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Oil price instability, hedging, and an oil stabilization fund : the case of Venezuela

Listed author(s):
  • Claessens, Stijn
  • Varangis, Panos
  • DEC

The Venezuelan government and PDVSA (Venezuela's state oil companies) are both exposed to oil price instability. Given the existing tax structure, PDVSA has a higher exposure than the government, especially when prices drop below $18-20 a barrel. The authors show that the volatility of prices for crude oil is higher (but not significant) than the volatility of prices for refined oil products. And both prices are highly correlated. So, there is not much strength to the argument that Venezuela, being now mainly an exporter of refined products, faces less volatility than when it was exporting mainly crude oil. The basis risk for hedging Venezuelan crude oil was founded to be higher than for other crudes of comparable quality in the region. One explanation could be the pricing policies Venezuela follows, which leads Venezuelan crude oil prices to deviate for long periods from international prices. The basis risk in Venezuelan refined products is much lower and at acceptable levels for risk management. The issue of liquidity is concentrated in contracts for periods of less than a year. For products, the liquidity is concentrated in the nearest 4-5 months. So, for short-term hedges (6-9 months ahead), there is sufficient liquidity for Venezuela to hedge a substantial part of its exports. For longer-term hedges, the over-the-counter market is the more appropriate vehicle. In either case, it will not usually be the case that all production or exports should be hedged. The authors also examined the issue of an oil stabilization fund. For an oil stabilization fund to be effective several preconditions must be met. Most notably: oil prices should not follow a random walk; financial markets are incomplete; and there are large adjustment costs. These conditions do likely apply in Venezuela. Venezuela's best strategy would be to remove as much short-term oil price risk as possible by using short-dated hedging instruments (such as futures, options, or short-dated swaps) and to also do some longer term hedging (using mainly over-the-counter options and long-dated swaps). They also find that an oil stabilization fund should be complemented by using market-based risk management tools. The oil stabilization fund could then be used to manage any remaining interperiod oil price risk to the extent considered necessary.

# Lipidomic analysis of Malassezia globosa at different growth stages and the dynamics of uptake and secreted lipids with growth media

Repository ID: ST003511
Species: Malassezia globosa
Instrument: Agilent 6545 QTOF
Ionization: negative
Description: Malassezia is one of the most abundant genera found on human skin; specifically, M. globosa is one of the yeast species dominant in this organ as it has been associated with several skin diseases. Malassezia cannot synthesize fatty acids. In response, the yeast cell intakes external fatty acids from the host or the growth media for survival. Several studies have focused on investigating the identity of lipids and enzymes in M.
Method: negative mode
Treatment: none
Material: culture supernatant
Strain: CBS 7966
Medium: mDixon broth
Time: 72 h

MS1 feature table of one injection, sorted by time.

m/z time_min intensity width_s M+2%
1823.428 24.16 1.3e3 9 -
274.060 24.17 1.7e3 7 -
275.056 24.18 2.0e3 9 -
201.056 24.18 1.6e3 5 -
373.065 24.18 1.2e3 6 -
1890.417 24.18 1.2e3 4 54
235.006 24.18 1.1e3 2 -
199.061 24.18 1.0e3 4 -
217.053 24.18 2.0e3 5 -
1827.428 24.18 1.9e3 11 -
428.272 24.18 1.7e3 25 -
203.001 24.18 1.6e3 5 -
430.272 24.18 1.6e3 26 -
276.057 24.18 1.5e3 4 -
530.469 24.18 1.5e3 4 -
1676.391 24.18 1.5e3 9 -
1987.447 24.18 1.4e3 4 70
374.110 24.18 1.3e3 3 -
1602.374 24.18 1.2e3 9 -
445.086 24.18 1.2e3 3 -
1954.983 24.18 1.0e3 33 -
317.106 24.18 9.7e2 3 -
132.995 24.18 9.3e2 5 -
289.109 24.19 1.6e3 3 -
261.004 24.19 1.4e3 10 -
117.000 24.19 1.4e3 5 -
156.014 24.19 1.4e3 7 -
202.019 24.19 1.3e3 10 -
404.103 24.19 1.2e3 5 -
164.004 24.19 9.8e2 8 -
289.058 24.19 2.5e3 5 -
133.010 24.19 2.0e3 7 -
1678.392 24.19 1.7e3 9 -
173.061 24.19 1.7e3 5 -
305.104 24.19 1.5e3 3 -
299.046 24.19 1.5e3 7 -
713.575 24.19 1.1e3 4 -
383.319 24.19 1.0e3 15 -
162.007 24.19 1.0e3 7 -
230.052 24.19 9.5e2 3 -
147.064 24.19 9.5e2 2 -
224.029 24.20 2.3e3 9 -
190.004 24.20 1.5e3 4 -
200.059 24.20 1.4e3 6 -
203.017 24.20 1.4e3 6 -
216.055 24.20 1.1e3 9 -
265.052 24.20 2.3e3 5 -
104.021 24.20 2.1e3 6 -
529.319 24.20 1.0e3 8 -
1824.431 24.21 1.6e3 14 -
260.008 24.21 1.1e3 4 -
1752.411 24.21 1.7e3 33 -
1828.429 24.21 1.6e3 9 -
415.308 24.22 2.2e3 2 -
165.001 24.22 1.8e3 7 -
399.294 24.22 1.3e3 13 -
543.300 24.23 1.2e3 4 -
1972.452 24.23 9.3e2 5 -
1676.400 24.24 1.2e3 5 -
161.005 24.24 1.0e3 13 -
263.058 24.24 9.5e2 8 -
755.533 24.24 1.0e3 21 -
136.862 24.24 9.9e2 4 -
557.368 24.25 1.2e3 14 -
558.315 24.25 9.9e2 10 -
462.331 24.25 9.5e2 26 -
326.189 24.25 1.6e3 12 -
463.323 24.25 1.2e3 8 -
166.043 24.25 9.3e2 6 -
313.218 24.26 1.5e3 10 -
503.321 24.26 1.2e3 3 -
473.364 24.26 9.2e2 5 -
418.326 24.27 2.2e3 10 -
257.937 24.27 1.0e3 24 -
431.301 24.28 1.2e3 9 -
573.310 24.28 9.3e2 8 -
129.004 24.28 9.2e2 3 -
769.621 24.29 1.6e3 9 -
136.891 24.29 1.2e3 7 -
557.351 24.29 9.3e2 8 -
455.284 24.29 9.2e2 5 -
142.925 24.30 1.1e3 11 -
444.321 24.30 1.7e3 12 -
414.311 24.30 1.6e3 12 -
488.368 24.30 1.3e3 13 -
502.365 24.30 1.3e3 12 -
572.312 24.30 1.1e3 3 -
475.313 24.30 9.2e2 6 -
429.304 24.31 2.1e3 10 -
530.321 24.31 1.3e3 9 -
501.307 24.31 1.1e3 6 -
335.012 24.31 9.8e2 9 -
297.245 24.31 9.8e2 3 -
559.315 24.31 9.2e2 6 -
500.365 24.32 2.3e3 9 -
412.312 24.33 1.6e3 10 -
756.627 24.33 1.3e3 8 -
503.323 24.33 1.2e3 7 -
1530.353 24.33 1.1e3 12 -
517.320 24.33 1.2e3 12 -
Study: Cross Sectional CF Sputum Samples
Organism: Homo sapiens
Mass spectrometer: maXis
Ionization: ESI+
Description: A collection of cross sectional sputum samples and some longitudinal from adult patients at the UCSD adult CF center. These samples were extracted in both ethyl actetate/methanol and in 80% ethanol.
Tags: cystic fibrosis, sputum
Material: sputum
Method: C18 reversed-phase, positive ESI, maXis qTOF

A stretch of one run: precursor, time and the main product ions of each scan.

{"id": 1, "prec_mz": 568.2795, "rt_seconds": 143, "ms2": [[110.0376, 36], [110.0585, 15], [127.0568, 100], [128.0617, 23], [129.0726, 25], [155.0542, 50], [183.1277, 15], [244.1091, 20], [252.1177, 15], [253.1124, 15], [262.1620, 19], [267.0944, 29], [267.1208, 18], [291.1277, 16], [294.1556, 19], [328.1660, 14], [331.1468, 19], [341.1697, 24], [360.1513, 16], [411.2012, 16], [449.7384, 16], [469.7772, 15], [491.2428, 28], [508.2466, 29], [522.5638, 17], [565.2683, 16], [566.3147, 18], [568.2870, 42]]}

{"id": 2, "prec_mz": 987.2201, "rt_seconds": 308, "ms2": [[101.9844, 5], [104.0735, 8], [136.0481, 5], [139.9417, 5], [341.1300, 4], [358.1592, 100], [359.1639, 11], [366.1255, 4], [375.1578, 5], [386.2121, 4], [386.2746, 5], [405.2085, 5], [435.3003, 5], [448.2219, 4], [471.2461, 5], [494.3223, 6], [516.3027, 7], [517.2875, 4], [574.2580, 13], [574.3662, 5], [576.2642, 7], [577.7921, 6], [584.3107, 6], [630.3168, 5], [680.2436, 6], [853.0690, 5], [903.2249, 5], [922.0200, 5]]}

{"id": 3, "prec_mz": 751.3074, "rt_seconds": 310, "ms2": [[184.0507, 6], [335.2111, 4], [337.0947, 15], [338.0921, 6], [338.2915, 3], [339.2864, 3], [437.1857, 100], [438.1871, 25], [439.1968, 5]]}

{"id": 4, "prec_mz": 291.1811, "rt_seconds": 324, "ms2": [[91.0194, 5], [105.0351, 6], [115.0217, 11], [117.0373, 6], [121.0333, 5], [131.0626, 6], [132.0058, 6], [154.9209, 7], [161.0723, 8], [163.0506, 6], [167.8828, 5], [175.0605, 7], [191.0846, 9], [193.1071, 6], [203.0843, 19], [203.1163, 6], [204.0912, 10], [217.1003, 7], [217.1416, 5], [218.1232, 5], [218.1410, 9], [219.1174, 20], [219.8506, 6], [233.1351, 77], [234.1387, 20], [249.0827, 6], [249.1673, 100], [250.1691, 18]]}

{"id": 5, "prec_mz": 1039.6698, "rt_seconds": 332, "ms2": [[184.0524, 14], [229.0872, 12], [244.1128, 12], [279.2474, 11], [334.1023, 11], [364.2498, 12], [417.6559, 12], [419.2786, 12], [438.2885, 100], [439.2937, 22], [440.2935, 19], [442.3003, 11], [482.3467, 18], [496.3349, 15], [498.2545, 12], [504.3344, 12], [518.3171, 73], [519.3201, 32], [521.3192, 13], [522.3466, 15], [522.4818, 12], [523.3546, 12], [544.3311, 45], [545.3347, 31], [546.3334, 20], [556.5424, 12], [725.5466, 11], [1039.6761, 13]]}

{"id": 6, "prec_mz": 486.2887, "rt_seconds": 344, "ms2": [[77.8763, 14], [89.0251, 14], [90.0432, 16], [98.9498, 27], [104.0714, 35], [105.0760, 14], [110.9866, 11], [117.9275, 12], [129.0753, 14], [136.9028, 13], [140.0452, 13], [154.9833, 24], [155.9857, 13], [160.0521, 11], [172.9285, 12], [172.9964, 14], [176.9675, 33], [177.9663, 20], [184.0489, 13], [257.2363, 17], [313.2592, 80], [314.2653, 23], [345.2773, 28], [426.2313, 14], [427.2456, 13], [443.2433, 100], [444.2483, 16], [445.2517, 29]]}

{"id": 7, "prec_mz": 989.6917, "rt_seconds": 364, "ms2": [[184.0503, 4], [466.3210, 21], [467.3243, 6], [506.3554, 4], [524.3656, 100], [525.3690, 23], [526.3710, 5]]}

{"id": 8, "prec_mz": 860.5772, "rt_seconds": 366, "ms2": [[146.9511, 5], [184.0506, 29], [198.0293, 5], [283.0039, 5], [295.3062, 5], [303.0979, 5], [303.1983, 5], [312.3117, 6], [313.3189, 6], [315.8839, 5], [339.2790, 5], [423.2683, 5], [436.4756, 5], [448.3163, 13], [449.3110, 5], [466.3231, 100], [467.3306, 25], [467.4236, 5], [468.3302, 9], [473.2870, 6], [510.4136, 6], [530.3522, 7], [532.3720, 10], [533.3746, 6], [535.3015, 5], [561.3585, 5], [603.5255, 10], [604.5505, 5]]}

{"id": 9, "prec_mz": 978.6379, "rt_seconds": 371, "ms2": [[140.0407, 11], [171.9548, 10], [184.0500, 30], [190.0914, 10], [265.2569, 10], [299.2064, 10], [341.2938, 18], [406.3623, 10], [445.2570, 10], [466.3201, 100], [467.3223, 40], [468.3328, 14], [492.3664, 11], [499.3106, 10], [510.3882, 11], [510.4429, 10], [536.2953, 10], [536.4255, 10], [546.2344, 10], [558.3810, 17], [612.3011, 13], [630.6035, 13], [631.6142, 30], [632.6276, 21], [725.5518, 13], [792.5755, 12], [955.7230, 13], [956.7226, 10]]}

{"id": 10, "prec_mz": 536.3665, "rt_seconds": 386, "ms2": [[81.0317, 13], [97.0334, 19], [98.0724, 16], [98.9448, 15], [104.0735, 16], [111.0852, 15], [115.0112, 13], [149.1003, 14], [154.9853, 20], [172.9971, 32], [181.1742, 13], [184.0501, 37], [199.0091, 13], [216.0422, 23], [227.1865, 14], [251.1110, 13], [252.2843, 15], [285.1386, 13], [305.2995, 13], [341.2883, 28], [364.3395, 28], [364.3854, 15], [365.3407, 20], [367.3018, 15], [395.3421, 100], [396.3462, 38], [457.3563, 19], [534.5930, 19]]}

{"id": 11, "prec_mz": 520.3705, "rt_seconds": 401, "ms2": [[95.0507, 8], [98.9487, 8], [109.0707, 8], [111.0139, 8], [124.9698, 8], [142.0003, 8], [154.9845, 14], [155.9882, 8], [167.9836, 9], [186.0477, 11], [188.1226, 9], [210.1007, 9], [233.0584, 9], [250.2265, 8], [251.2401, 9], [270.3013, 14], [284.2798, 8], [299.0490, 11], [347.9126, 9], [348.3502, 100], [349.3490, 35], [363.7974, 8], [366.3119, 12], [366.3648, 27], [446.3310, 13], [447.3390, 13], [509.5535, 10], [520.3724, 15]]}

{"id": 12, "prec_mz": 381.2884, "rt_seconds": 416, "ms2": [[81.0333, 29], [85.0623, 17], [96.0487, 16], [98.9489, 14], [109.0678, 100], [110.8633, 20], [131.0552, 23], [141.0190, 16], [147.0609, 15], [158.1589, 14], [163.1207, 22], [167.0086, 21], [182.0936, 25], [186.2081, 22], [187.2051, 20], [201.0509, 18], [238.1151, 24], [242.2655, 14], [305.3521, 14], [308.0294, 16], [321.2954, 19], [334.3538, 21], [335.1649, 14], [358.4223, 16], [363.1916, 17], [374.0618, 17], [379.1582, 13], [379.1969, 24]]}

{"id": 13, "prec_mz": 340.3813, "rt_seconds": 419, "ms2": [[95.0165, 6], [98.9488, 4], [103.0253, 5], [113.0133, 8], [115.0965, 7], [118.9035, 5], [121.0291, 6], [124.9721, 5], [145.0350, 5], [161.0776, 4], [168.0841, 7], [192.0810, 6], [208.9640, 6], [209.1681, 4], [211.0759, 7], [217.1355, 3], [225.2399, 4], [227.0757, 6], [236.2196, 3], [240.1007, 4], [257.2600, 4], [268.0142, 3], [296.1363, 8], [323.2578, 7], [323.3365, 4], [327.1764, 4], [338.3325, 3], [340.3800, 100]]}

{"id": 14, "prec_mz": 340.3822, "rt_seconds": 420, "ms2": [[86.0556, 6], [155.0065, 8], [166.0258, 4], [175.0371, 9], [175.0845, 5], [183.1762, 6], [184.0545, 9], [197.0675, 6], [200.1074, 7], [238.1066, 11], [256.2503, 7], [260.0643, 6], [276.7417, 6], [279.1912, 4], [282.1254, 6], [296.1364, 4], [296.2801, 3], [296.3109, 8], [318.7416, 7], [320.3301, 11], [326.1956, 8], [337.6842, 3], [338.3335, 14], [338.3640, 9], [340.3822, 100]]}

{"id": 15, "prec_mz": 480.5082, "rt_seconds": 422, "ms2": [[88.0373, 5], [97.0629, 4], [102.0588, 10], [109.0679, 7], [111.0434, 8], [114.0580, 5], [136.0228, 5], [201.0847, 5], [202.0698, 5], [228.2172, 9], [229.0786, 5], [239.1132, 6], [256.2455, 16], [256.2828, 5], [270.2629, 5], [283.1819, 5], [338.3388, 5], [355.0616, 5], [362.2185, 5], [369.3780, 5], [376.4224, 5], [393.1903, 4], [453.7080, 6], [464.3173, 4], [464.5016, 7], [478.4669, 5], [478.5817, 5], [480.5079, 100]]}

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Paper provided by The World Bank in its series Policy Research Working Paper Series with number 1290.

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Date of creation: 30 Apr 1994
Handle: RePEc:wbk:wbrwps:1290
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  1. Hanson, James A., 1992. "Opening the capital account : a survey of issues and results," Policy Research Working Paper Series 901, The World Bank.
  2. Deaton, Angus, 1991. "Saving and Liquidity Constraints," Econometrica, Econometric Society, vol. 59(5), pages 1221-1248, September.
  3. Williams,Jeffrey C. & Wright,Brian D., 2005. "Storage and Commodity Markets," Cambridge Books, Cambridge University Press, number 9780521023399, May.
  4. Claessens, Stijn & Coleman, Jonathan, 1991. "Hedging commodity price risks in Papua New Guinea," Policy Research Working Paper Series 749, The World Bank.
  5. Deaton, A.S., 1992. "Commodity Prices, Stabilization, and Growth in Africa," Papers 166, Princeton, Woodrow Wilson School - Development Studies.
  6. Larson, Donald F. & Coleman, Jonathan, 1991. "The effects of option hedging on the costs of domestic price stabilization schemes," Policy Research Working Paper Series 653, The World Bank.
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